In ‘A Dandy Potential’, writer Noah Matson meets Dan, a new arrival in town. Dan was married to a woman for fifteen years before he came out, yet Noah is the one who’s afraid of making a commitment due to his age. They bond over shared jokes regarding the playwright Edward Albee but the time never seems right for them to be together, despite a mutual attraction.
In ‘Come Back to Eden’, renowned photographer Brad Lanier has a crush on TV personality Hank Scott, who presents a short wildlife and nature segment on a local TV channel. When commercial development threatens part of the lake, Hank appeals to local residents to raise the money to protect the land. The money stops coming in and they’re short of the total needed, so Brad approaches Hank with the idea of a naked calendar.
At first Hank rejects the idea as ‘too gay’, but then he comes round and agrees to it. The calendar is a sell-out success, but Hank’s boost in fame and notoriety brings just as much trouble as it does good.
I wanted to like this anthology. Romances featuring older characters are thin on the ground in this genre, and I’m partial to a silver fox, so I was hoping to enjoy this collection. Unfortunately the writing suffers from multiple problems that show up in each story.
First, the characters. The main POV character in each story is interchangeable. Aside from their professions, you could literally take Liam from the first story and put him into the third story and there’d be no difference. It’s the same character telling the same basic thematic story. Now a lot of authors return to the same theme, telling it in different ways, but this is the same thing done over and over to the point where I could tell what was going to happen when and where.
All the stories deal with an age gap, May-December relationships (the biggest gap is 31 years), so I’d expect some legitimate concerns about how a long-term relationship would work, especially when the younger partner (e.g. Hoppy, who is 23 to Liam’s 54) is still finding himself emotionally. However, when a 40-year old sets his cap at a 64-year-old (‘Dandy Potential’), I don’t expect the reactions to be the same. Reading four stories in a row that all feature an older man who’s famous or at least renowned in his profession who falls for a younger guy, breaks up with the younger because he thinks he’s too old/not good enough/afraid of his emotions, then gets a second chance and starts again—not only is it thematic overkill, but also because there’s very little to differentiate between the characters, it starts to smack of wish-fulfilment.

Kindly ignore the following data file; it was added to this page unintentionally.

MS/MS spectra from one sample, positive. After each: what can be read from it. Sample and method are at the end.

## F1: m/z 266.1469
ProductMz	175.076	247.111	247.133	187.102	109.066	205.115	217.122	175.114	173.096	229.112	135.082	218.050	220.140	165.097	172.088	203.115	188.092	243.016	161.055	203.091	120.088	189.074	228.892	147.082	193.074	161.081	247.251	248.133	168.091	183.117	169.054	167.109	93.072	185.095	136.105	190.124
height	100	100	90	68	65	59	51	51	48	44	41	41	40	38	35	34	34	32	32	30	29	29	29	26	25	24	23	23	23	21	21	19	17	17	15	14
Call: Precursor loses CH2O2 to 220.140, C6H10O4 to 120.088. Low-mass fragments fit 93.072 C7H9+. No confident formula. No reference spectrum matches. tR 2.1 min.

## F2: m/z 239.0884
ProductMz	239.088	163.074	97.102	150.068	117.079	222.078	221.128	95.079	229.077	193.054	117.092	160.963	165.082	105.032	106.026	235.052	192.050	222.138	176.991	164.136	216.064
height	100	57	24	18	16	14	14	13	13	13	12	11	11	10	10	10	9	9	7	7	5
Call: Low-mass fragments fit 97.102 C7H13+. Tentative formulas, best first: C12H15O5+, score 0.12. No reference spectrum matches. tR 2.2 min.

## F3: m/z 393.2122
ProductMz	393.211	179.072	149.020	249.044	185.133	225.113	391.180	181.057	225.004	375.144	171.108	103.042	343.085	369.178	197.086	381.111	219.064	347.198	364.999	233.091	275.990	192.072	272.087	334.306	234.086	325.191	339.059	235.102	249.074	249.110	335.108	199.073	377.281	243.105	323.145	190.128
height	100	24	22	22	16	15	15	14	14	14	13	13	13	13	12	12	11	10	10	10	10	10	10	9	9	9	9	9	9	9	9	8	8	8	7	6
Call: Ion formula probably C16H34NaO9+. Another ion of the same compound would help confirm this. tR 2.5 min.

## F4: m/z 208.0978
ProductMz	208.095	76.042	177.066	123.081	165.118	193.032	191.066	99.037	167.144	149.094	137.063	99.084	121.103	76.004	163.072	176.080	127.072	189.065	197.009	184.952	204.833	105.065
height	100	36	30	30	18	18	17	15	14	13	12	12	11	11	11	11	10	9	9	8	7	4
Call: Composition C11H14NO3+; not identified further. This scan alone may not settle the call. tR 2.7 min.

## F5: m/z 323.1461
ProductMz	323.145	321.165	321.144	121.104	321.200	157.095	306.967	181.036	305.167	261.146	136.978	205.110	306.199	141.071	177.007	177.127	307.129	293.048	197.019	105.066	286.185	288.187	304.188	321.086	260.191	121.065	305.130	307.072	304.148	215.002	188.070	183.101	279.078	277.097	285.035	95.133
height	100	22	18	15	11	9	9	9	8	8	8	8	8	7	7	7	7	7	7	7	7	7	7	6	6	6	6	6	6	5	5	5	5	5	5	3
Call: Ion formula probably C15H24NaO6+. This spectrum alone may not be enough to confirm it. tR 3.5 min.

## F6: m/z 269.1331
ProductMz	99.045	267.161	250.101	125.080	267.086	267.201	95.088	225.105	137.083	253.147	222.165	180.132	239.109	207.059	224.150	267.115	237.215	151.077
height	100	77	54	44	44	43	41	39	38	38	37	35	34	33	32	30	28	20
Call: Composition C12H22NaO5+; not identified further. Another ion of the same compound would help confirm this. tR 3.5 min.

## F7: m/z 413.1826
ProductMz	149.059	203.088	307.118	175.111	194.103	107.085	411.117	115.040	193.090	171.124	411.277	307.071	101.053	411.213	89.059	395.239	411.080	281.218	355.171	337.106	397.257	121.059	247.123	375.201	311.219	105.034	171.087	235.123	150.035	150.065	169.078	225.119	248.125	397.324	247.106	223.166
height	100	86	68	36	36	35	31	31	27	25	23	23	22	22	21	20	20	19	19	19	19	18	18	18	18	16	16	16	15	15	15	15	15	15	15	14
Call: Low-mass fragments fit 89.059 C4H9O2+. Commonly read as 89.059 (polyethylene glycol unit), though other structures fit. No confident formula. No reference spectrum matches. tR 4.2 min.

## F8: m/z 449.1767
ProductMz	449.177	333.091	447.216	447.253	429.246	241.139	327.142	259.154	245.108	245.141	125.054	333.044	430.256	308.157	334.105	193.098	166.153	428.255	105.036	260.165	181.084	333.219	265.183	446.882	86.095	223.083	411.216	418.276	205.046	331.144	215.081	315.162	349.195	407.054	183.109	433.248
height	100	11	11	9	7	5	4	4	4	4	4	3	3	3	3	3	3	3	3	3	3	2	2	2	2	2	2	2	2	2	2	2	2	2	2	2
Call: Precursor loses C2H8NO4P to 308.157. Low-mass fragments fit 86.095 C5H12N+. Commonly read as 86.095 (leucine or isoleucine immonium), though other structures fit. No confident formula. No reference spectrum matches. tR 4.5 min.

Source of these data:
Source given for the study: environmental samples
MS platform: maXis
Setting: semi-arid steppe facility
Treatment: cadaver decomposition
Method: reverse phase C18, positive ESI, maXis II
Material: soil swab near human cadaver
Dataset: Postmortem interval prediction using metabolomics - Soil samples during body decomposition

Interestingly enough, the story that is most successful, ‘Come Back to Eden’, makes no explicit mention of the age gap. Brad still acts true to type, but perhaps because the age gap wasn’t presented as the major issue, this was a more interesting story in the context of the anthology.
At least 60% of each story is dialogue, often without beats to break it up, which made it read very ‘talking heads’. With nothing to anchor it, I found myself skimming pages until something happened again.
All of the stories contain a lot of irrelevant material that seemed to be in there more for the author to show off his own knowledge than to add any depth to the story. This was a particular problem in ‘Of Knaves’ and ‘Dandy Potential’. There’s also a lot of scenes that, frankly, a good editor should have cut out or edited down – whole scenes in which the characters do things but it doesn’t advance the plot. It’s the literary equivalent of watching paint dry; it gives us no new insight into the characters, their motivations, or anything.
The love scenes are brief, but some of the language utilised made me stare in disbelief. For example:[quote]They lay stretched out side by side, clutching each other in alternating frenzy and calm, Roger’s tongue exploring Rothman’s body like a mother salamander soothing her young.[/quote]
I’m not sure which aspect I find worse, the mother/child or the salamander.
I did like some of the secondary characters. Mrs Zemp, the elderly mother of Liam’s best friend in ‘Of Knaves’, was a riot. I’d have read more about her. Likewise some of the characters in ‘Dandy’ were more witty and amusing than the protagonists.
Overall this collection just didn’t work for me on any level. This is just my opinion and other readers may disagree, but I can’t recommend this.